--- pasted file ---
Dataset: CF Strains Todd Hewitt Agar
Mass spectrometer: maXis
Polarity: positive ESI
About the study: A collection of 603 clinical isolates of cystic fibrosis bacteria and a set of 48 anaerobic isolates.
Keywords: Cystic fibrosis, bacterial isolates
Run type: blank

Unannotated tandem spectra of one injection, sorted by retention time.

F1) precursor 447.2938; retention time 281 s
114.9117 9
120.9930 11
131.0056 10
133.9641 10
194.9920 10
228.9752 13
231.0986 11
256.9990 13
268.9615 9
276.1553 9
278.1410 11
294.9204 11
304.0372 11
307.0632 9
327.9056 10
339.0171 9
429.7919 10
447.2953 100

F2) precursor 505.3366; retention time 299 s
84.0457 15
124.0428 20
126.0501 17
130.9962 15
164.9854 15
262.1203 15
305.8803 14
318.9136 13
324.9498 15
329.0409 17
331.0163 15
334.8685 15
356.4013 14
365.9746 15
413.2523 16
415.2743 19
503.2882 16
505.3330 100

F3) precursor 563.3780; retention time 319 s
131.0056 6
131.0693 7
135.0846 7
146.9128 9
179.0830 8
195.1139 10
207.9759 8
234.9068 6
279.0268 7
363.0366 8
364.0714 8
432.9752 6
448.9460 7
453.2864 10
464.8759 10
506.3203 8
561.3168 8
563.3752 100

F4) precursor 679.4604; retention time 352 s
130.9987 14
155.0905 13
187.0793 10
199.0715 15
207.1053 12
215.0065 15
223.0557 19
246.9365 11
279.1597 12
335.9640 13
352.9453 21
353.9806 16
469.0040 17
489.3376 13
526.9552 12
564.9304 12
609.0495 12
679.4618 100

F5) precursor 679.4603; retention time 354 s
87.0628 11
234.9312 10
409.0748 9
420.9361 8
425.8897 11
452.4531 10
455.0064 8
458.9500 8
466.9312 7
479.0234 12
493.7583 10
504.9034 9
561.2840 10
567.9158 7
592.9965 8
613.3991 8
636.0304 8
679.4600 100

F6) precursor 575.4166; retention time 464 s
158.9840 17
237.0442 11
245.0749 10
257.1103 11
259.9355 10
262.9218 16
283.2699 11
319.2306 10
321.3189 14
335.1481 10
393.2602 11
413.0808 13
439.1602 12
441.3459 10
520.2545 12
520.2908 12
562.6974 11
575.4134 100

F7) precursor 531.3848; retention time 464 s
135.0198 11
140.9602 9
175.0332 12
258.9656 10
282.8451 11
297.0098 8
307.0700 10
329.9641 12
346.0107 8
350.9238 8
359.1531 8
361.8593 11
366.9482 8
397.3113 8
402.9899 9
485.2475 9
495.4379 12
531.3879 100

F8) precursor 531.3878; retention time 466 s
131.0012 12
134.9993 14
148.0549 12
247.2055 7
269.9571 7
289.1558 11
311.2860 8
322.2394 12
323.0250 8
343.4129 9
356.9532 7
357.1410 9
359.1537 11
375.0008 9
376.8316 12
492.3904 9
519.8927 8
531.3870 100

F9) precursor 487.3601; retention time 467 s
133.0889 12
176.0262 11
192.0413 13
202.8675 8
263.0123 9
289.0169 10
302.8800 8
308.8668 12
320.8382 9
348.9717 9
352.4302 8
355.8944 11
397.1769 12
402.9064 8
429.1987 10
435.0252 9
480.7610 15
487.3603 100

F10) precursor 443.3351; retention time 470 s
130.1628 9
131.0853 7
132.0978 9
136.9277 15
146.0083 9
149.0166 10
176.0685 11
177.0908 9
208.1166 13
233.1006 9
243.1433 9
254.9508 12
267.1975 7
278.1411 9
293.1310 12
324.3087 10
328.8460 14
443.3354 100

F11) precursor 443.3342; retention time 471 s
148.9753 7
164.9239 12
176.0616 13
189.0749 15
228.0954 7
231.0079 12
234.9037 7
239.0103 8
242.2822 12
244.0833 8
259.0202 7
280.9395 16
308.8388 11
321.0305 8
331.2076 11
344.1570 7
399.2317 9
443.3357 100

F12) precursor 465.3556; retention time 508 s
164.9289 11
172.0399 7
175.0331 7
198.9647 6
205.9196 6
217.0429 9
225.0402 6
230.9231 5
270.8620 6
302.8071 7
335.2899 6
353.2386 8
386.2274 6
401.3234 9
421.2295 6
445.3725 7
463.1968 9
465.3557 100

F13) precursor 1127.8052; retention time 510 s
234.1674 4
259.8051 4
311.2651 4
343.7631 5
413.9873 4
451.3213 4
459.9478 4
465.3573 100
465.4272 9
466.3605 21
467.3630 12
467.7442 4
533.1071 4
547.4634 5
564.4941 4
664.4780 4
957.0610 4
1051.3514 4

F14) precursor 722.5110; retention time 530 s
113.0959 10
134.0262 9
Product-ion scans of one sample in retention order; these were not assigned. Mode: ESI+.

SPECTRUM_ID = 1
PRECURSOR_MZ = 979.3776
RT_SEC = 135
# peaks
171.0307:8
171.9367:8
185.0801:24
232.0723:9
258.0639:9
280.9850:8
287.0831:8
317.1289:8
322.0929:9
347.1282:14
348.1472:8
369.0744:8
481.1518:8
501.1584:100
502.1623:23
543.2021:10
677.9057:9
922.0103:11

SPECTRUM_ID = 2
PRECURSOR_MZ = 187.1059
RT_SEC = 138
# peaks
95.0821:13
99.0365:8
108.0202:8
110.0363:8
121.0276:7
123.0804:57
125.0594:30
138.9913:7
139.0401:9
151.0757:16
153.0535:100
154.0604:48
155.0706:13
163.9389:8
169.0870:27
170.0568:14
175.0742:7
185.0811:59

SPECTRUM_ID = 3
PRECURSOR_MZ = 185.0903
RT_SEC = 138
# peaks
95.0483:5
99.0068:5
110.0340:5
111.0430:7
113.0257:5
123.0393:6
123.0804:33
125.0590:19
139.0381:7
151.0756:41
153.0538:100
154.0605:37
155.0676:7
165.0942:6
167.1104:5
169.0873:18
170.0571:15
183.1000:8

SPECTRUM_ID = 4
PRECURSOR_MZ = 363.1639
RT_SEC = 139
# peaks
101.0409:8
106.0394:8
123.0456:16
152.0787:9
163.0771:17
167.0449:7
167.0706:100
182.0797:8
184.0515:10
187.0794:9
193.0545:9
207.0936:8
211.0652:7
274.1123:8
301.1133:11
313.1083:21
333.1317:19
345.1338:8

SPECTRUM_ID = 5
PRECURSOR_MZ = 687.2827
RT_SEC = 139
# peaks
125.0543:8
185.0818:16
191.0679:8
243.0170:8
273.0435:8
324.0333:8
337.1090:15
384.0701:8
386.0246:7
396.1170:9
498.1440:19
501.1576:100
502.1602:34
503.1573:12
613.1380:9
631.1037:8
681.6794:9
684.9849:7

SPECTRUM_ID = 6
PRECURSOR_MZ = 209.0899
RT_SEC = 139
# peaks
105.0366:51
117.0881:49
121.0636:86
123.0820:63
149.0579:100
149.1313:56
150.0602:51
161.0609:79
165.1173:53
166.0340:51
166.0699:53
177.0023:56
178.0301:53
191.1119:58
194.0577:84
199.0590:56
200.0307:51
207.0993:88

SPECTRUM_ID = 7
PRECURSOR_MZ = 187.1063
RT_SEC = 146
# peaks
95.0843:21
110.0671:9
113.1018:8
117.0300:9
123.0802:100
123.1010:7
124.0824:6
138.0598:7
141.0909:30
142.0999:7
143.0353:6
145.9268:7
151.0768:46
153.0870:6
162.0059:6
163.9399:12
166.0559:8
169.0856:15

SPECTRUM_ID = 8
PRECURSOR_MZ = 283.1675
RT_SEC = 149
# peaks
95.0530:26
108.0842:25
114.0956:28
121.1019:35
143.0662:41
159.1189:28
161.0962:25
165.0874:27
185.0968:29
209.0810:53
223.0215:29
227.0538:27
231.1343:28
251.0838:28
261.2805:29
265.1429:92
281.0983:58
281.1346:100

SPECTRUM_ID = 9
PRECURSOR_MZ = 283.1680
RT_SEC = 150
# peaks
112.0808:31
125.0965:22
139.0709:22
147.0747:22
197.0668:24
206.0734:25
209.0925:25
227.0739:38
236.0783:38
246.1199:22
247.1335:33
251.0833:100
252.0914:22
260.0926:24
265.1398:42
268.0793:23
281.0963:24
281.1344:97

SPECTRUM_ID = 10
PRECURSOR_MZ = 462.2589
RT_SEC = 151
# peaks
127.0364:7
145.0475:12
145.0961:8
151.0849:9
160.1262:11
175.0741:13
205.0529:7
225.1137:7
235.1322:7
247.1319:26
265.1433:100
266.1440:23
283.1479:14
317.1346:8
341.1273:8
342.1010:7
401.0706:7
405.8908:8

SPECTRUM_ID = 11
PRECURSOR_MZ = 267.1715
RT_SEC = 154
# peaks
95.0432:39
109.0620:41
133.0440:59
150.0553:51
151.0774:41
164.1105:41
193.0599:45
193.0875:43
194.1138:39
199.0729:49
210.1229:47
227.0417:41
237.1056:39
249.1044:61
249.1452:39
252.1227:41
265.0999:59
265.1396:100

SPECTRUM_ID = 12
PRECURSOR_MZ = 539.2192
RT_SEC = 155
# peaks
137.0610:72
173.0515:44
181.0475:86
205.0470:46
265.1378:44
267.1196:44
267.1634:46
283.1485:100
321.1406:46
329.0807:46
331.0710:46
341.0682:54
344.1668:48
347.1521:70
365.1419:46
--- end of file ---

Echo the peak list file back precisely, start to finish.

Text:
Dataset: CF Strains Todd Hewitt Agar
Mass spectrometer: maXis
Polarity: positive ESI
About the study: A collection of 603 clinical isolates of cystic fibrosis bacteria and a set of 48 anaerobic isolates.
Keywords: Cystic fibrosis, bacterial isolates
Run type: blank

Unannotated tandem spectra of one injection, sorted by retention time.

F1) precursor 447.2938; retention time 281 s
114.9117 9
120.9930 11
131.0056 10
133.9641 10
194.9920 10
228.9752 13
231.0986 11
256.9990 13
268.9615 9
276.1553 9
278.1410 11
294.9204 11
304.0372 11
307.0632 9
327.9056 10
339.0171 9
429.7919 10
447.2953 100

F2) precursor 505.3366; retention time 299 s
84.0457 15
124.0428 20
126.0501 17
130.9962 15
164.9854 15
262.1203 15
305.8803 14
318.9136 13
324.9498 15
329.0409 17
331.0163 15
334.8685 15
356.4013 14
365.9746 15
413.2523 16
415.2743 19
503.2882 16
505.3330 100

F3) precursor 563.3780; retention time 319 s
131.0056 6
131.0693 7
135.0846 7
146.9128 9
179.0830 8
195.1139 10
207.9759 8
234.9068 6
279.0268 7
363.0366 8
364.0714 8
432.9752 6
448.9460 7
453.2864 10
464.8759 10
506.3203 8
561.3168 8
563.3752 100

F4) precursor 679.4604; retention time 352 s
130.9987 14
155.0905 13
187.0793 10
199.0715 15
207.1053 12
215.0065 15
223.0557 19
246.9365 11
279.1597 12
335.9640 13
352.9453 21
353.9806 16
469.0040 17
489.3376 13
526.9552 12
564.9304 12
609.0495 12
679.4618 100

F5) precursor 679.4603; retention time 354 s
87.0628 11
234.9312 10
409.0748 9
420.9361 8
425.8897 11
452.4531 10
455.0064 8
458.9500 8
466.9312 7
479.0234 12
493.7583 10
504.9034 9
561.2840 10
567.9158 7
592.9965 8
613.3991 8
636.0304 8
679.4600 100

F6) precursor 575.4166; retention time 464 s
158.9840 17
237.0442 11
245.0749 10
257.1103 11
259.9355 10
262.9218 16
283.2699 11
319.2306 10
321.3189 14
335.1481 10
393.2602 11
413.0808 13
439.1602 12
441.3459 10
520.2545 12
520.2908 12
562.6974 11
575.4134 100

F7) precursor 531.3848; retention time 464 s
135.0198 11
140.9602 9
175.0332 12
258.9656 10
282.8451 11
297.0098 8
307.0700 10
329.9641 12
346.0107 8
350.9238 8
359.1531 8
361.8593 11
366.9482 8
397.3113 8
402.9899 9
485.2475 9
495.4379 12
531.3879 100

F8) precursor 531.3878; retention time 466 s
131.0012 12
134.9993 14
148.0549 12
247.2055 7
269.9571 7
289.1558 11
311.2860 8
322.2394 12
323.0250 8
343.4129 9
356.9532 7
357.1410 9
359.1537 11
375.0008 9
376.8316 12
492.3904 9
519.8927 8
531.3870 100

F9) precursor 487.3601; retention time 467 s
133.0889 12
176.0262 11
192.0413 13
202.8675 8
263.0123 9
289.0169 10
302.8800 8
308.8668 12
320.8382 9
348.9717 9
352.4302 8
355.8944 11
397.1769 12
402.9064 8
429.1987 10
435.0252 9
480.7610 15
487.3603 100

F10) precursor 443.3351; retention time 470 s
130.1628 9
131.0853 7
132.0978 9
136.9277 15
146.0083 9
149.0166 10
176.0685 11
177.0908 9
208.1166 13
233.1006 9
243.1433 9
254.9508 12
267.1975 7
278.1411 9
293.1310 12
324.3087 10
328.8460 14
443.3354 100

F11) precursor 443.3342; retention time 471 s
148.9753 7
164.9239 12
176.0616 13
189.0749 15
228.0954 7
231.0079 12
234.9037 7
239.0103 8
242.2822 12
244.0833 8
259.0202 7
280.9395 16
308.8388 11
321.0305 8
331.2076 11
344.1570 7
399.2317 9
443.3357 100

F12) precursor 465.3556; retention time 508 s
164.9289 11
172.0399 7
175.0331 7
198.9647 6
205.9196 6
217.0429 9
225.0402 6
230.9231 5
270.8620 6
302.8071 7
335.2899 6
353.2386 8
386.2274 6
401.3234 9
421.2295 6
445.3725 7
463.1968 9
465.3557 100

F13) precursor 1127.8052; retention time 510 s
234.1674 4
259.8051 4
311.2651 4
343.7631 5
413.9873 4
451.3213 4
459.9478 4
465.3573 100
465.4272 9
466.3605 21
467.3630 12
467.7442 4
533.1071 4
547.4634 5
564.4941 4
664.4780 4
957.0610 4
1051.3514 4

F14) precursor 722.5110; retention time 530 s
113.0959 10
134.0262 9
Product-ion scans of one sample in retention order; these were not assigned. Mode: ESI+.

SPECTRUM_ID = 1
PRECURSOR_MZ = 979.3776
RT_SEC = 135
# peaks
171.0307:8
171.9367:8
185.0801:24
232.0723:9
258.0639:9
280.9850:8
287.0831:8
317.1289:8
322.0929:9
347.1282:14
348.1472:8
369.0744:8
481.1518:8
501.1584:100
502.1623:23
543.2021:10
677.9057:9
922.0103:11

SPECTRUM_ID = 2
PRECURSOR_MZ = 187.1059
RT_SEC = 138
# peaks
95.0821:13
99.0365:8
108.0202:8
110.0363:8
121.0276:7
123.0804:57
125.0594:30
138.9913:7
139.0401:9
151.0757:16
153.0535:100
154.0604:48
155.0706:13
163.9389:8
169.0870:27
170.0568:14
175.0742:7
185.0811:59

SPECTRUM_ID = 3
PRECURSOR_MZ = 185.0903
RT_SEC = 138
# peaks
95.0483:5
99.0068:5
110.0340:5
111.0430:7
113.0257:5
123.0393:6
123.0804:33
125.0590:19
139.0381:7
151.0756:41
153.0538:100
154.0605:37
155.0676:7
165.0942:6
167.1104:5
169.0873:18
170.0571:15
183.1000:8

SPECTRUM_ID = 4
PRECURSOR_MZ = 363.1639
RT_SEC = 139
# peaks
101.0409:8
106.0394:8
123.0456:16
152.0787:9
163.0771:17
167.0449:7
167.0706:100
182.0797:8
184.0515:10
187.0794:9
193.0545:9
207.0936:8
211.0652:7
274.1123:8
301.1133:11
313.1083:21
333.1317:19
345.1338:8

SPECTRUM_ID = 5
PRECURSOR_MZ = 687.2827
RT_SEC = 139
# peaks
125.0543:8
185.0818:16
191.0679:8
243.0170:8
273.0435:8
324.0333:8
337.1090:15
384.0701:8
386.0246:7
396.1170:9
498.1440:19
501.1576:100
502.1602:34
503.1573:12
613.1380:9
631.1037:8
681.6794:9
684.9849:7

SPECTRUM_ID = 6
PRECURSOR_MZ = 209.0899
RT_SEC = 139
# peaks
105.0366:51
117.0881:49
121.0636:86
123.0820:63
149.0579:100
149.1313:56
150.0602:51
161.0609:79
165.1173:53
166.0340:51
166.0699:53
177.0023:56
178.0301:53
191.1119:58
194.0577:84
199.0590:56
200.0307:51
207.0993:88

SPECTRUM_ID = 7
PRECURSOR_MZ = 187.1063
RT_SEC = 146
# peaks
95.0843:21
110.0671:9
113.1018:8
117.0300:9
123.0802:100
123.1010:7
124.0824:6
138.0598:7
141.0909:30
142.0999:7
143.0353:6
145.9268:7
151.0768:46
153.0870:6
162.0059:6
163.9399:12
166.0559:8
169.0856:15

SPECTRUM_ID = 8
PRECURSOR_MZ = 283.1675
RT_SEC = 149
# peaks
95.0530:26
108.0842:25
114.0956:28
121.1019:35
143.0662:41
159.1189:28
161.0962:25
165.0874:27
185.0968:29
209.0810:53
223.0215:29
227.0538:27
231.1343:28
251.0838:28
261.2805:29
265.1429:92
281.0983:58
281.1346:100

SPECTRUM_ID = 9
PRECURSOR_MZ = 283.1680
RT_SEC = 150
# peaks
112.0808:31
125.0965:22
139.0709:22
147.0747:22
197.0668:24
206.0734:25
209.0925:25
227.0739:38
236.0783:38
246.1199:22
247.1335:33
251.0833:100
252.0914:22
260.0926:24
265.1398:42
268.0793:23
281.0963:24
281.1344:97

SPECTRUM_ID = 10
PRECURSOR_MZ = 462.2589
RT_SEC = 151
# peaks
127.0364:7
145.0475:12
145.0961:8
151.0849:9
160.1262:11
175.0741:13
205.0529:7
225.1137:7
235.1322:7
247.1319:26
265.1433:100
266.1440:23
283.1479:14
317.1346:8
341.1273:8
342.1010:7
401.0706:7
405.8908:8

SPECTRUM_ID = 11
PRECURSOR_MZ = 267.1715
RT_SEC = 154
# peaks
95.0432:39
109.0620:41
133.0440:59
150.0553:51
151.0774:41
164.1105:41
193.0599:45
193.0875:43
194.1138:39
199.0729:49
210.1229:47
227.0417:41
237.1056:39
249.1044:61
249.1452:39
252.1227:41
265.0999:59
265.1396:100

SPECTRUM_ID = 12
PRECURSOR_MZ = 539.2192
RT_SEC = 155
# peaks
137.0610:72
173.0515:44
181.0475:86
205.0470:46
265.1378:44
267.1196:44
267.1634:46
283.1485:100
321.1406:46
329.0807:46
331.0710:46
341.0682:54
344.1668:48
347.1521:70
365.1419:46